Chronicles from the past: Canada’s first air hostess hailed from Chemainus and a Ladysmith dentist who once used unique Japanese dental techniques to extract patients’ teeth

Ed Nicholson revisits events from Novembers past in his monthly column.

November 1912

An advertised sale in the Chronicle was held for 123 lots in the downtown area of Port Alberni. The lots were sold at a fixed price of $171. All lot purchasers were also given a draw entry for a National five-passenger touring car worth $4,300 (which was actually equal to the price of 25 lots!).

A minor earthquake centered in the Burrard Inlet area resulted in a severe shaking felt both on Vancouver Island and on the Vancouver mainland. Two severe tremors which occurred on the evening of Nov. 9 caused pictures and shelf contents to drop to the floor, but no serious damage or injuries were reported. The earthquake also caused a great swell of water in Georgia Strait, with a number of large waves striking Island shores. The paper also reported a number of aftershocks.

The Chronicle reported that the first mechanical device “to prevent the busy man from forgetting any of his engagements” had just been invented in New York. “The new memory device is operated by a large spring, released at predetermined intervals by a desk clock attached to three sets of pigeon holes, one for the months of the year, another for the days of the month, and a third for each quarter of an hour of the day. The businessman makes a note on a card, drops it in the appropriate slot and when that time comes, the card automatically drops down before him.”

November 1937

Miss Margaret Radcliffe, 25, was appointed as Canada’s first air stewardess. She was born and raised in Chemainus and attended Royal Victoria High School in Montreal where she received her nursing degree. Miss Radcliffe began her career with American Airlines in 1937 on the Montreal to New York City run. [Note: Stewardesses were required to be “pretty,” weigh no more than 120 pounds, no taller than five feet five inches and be graduate nurses.]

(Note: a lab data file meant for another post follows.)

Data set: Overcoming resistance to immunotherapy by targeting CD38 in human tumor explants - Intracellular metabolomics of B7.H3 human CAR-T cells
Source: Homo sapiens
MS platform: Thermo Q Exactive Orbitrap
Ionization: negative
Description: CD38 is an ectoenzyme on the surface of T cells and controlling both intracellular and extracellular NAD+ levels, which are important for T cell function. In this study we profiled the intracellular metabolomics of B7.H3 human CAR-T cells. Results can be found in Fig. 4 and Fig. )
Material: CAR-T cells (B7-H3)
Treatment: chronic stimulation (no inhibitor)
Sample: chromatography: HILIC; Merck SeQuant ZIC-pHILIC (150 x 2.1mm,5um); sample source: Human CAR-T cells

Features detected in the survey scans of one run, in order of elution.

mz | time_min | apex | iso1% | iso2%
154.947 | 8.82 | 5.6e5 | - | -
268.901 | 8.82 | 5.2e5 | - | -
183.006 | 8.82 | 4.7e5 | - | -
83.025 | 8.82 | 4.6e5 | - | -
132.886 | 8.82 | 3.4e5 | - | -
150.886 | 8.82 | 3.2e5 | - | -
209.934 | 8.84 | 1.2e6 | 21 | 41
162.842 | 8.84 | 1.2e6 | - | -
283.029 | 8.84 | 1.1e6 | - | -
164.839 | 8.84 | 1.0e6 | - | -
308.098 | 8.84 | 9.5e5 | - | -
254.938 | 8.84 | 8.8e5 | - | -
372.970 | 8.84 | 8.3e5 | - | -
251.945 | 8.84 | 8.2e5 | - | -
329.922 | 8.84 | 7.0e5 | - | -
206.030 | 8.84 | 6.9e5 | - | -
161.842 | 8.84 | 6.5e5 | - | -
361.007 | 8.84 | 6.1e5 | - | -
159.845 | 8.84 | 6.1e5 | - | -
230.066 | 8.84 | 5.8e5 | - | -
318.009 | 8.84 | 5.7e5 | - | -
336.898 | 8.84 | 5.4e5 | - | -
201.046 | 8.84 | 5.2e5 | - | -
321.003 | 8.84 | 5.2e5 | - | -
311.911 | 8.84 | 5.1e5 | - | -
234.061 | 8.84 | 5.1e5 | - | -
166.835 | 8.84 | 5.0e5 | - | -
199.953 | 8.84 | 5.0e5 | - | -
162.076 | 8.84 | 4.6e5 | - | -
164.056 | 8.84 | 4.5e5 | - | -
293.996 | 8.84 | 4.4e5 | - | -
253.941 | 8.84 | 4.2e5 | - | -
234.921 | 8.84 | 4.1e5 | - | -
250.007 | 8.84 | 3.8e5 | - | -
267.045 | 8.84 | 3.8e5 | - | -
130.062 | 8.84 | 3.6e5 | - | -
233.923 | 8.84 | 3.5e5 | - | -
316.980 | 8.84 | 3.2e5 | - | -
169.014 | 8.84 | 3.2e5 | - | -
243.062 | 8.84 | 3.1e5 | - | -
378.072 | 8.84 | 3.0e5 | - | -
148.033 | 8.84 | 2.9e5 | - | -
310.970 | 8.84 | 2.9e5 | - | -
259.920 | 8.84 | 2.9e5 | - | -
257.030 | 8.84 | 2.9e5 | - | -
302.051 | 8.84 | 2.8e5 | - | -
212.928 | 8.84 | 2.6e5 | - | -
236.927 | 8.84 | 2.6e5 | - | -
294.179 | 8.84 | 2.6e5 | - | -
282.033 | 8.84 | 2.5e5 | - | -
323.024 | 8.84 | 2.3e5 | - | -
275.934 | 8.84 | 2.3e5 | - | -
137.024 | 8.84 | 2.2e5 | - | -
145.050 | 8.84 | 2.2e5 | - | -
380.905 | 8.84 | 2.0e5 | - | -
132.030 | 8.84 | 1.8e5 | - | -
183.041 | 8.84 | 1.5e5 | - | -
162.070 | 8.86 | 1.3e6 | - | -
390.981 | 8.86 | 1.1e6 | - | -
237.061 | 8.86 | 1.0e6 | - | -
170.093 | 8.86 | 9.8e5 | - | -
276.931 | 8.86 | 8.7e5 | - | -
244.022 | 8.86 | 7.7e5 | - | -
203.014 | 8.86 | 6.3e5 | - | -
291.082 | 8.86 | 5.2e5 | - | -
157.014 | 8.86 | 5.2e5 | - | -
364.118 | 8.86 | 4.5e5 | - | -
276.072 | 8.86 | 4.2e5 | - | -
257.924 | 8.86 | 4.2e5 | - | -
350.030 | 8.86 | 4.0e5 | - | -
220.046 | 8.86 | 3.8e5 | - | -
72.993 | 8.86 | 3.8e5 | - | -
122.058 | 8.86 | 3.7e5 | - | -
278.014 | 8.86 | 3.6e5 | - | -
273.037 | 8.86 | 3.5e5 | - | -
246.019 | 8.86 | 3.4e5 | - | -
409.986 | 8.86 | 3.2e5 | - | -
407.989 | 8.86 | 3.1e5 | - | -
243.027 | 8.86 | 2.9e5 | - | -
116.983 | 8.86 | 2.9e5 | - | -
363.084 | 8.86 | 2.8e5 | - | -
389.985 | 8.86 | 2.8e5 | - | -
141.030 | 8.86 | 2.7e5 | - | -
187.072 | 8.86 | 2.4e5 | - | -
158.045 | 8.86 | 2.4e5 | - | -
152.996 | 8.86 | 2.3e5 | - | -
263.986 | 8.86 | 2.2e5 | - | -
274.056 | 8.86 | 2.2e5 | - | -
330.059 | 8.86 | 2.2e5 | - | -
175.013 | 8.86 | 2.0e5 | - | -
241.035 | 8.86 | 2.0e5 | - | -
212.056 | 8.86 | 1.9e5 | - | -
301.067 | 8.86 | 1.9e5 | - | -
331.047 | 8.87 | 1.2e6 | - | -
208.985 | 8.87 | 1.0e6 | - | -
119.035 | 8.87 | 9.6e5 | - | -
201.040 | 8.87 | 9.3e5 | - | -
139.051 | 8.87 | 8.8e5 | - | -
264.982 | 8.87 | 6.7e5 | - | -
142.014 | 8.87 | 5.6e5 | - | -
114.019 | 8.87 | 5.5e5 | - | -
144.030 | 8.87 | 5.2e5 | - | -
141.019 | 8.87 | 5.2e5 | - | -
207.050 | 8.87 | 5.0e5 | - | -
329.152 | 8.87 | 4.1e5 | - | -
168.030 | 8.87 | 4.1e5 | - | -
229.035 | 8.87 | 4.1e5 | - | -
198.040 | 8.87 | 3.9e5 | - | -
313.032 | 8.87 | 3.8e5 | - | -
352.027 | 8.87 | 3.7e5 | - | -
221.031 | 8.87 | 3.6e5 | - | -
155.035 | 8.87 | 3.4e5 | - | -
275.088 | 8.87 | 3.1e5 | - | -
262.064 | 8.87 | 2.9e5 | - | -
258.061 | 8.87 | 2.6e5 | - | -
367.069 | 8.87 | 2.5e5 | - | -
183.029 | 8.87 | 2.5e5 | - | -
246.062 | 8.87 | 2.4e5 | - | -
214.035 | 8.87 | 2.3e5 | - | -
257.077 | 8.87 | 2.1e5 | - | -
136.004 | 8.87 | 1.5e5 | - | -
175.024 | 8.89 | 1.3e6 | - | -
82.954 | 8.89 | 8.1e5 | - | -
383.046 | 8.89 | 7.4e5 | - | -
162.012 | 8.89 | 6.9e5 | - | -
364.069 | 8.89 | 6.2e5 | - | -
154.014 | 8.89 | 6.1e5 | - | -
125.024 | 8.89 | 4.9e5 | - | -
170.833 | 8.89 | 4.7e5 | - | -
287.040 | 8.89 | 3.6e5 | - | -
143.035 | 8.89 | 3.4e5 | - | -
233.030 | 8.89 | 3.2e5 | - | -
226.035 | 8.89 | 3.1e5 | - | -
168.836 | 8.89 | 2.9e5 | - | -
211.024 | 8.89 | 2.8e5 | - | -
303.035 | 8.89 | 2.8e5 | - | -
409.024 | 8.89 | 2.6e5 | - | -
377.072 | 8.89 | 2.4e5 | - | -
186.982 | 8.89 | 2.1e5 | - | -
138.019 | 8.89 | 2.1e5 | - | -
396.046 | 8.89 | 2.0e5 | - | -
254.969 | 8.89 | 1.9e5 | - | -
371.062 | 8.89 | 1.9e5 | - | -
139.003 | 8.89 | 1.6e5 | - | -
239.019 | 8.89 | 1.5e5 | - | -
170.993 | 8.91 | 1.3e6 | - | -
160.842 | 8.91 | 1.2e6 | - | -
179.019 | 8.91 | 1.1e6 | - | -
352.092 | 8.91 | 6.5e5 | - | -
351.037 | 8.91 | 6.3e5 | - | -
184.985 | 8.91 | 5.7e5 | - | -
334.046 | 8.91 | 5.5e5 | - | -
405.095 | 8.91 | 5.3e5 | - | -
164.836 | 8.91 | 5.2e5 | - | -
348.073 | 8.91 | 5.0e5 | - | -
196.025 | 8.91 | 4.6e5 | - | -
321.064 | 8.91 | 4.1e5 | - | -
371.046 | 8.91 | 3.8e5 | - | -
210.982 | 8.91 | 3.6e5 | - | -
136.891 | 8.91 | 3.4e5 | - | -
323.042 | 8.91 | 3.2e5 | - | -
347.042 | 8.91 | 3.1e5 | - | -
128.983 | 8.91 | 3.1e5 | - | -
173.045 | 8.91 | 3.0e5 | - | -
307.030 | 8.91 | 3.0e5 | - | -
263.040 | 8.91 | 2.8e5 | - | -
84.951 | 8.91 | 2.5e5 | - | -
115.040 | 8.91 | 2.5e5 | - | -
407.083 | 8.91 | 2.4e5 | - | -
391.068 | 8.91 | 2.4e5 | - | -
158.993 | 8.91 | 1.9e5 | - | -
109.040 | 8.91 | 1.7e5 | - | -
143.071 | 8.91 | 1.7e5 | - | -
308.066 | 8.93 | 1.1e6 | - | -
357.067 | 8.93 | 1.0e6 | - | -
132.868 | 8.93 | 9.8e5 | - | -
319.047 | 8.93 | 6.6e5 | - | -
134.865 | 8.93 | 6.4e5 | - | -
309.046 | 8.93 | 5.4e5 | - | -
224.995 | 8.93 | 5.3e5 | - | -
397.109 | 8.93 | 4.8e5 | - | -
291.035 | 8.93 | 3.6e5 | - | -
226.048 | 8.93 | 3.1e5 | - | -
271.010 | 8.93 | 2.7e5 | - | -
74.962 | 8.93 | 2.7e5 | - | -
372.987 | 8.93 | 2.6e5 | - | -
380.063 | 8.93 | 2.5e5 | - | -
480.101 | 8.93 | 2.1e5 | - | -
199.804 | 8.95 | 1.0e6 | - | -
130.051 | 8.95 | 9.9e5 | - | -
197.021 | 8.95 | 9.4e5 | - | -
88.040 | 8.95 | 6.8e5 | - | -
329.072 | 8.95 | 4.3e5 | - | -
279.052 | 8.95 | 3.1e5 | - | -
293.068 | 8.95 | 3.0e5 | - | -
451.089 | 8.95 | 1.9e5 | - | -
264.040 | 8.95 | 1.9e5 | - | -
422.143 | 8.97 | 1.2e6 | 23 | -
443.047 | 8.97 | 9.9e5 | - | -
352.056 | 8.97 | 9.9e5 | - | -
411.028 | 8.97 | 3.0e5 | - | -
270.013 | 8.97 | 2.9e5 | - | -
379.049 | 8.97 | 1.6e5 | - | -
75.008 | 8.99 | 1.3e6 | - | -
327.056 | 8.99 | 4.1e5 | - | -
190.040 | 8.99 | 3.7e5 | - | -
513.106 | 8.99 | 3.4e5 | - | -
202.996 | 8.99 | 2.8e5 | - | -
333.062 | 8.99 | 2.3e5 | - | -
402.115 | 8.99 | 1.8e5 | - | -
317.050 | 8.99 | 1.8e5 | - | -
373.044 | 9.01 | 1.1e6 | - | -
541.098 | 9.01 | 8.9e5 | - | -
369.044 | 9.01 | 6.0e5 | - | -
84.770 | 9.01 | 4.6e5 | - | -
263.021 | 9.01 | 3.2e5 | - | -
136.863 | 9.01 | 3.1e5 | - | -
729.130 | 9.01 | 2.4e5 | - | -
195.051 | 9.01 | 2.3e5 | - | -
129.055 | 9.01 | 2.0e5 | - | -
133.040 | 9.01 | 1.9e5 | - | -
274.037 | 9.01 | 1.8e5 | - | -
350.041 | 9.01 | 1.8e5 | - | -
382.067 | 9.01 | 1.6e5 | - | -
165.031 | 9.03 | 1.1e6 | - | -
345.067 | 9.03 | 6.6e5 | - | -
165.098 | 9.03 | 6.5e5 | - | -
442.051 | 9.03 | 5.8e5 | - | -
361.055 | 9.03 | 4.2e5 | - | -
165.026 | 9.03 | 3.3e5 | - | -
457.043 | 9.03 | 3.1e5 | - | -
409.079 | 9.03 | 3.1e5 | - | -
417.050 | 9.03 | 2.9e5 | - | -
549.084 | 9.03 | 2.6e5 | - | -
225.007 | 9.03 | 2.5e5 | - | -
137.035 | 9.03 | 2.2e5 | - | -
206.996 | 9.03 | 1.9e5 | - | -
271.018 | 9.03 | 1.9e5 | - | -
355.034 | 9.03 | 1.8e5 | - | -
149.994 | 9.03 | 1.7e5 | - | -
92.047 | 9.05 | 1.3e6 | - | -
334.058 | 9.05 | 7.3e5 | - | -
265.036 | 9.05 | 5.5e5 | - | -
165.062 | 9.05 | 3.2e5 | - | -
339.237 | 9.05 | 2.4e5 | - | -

An Arctic owl was spotted on Monday night on the flagpole by City Hall. The Chronicle expressed hope that the sighting of this creature might indicate the arrival of new wisdom for the mayor and city councillors in light of some of their recent decisions.

An interesting article on Japanese dental practices also appeared in the November Chronicle. It seems that their tooth extraction process begins with the patient lying down on the floor. The Japanese dentist then kneels alongside and reaches into the patient’s mouth where he gets a firm grip on the troublesome tooth. One quick pull and the tooth is out. According to the Chronicle, up to seven teeth can be extracted in this manner with just one appointment! Apparently, the Japanese dentists underwent rigorous training using a variety of wooden boards ranging in density from cedar to oak. The boards had wooden pegs inserted into previously drilled holes, and all pegs had to be be removed with just one pull if the dentist was to be qualified. [Note: The article does help to explain how and where one former Ladysmith dentist may have received his basic training.]

November 1962

A 10-year-long disagreement between Ray Knight, Scoutmaster of the First Ladysmith Troop, and Commissioner C. Lonsdale of the Mt. Brenton District Scout Council finally came to a head in November. Scout Leader Knight was asked to resign by the District Council because he steadfastly refused to have his boys dress in the traditional short pants uniform, which Knight felt were “impractical for our area and climate.”

At the time, there was some confusion as to whether long pants were an acceptable alternative to the ‘official’ uniform. However, Mr. Lonsdale insisted that “he could sympathize with any Scouter who did not want to wear short pants, but he could not sympathize with a man who joined the organization and then broke the rules.”

At the Nov. 13 Scout meeting at the United Church Hall, a motion was narrowly approved that supported Mr. Knight as leader. However, Ray Knight responded by stating “he would not join the Scout movement again ‘without an apology in the press from Mr. Lonsdale and the Scout Council.’” Knight, along with a majority of the local Scout leaders and Scouts, then left the Boy Scout meeting and went downstairs to the church hall basement to form Ladysmith’s first Junior Forest Warden Program.

Compiled by Ed Nicholson, Ladysmith Historical Society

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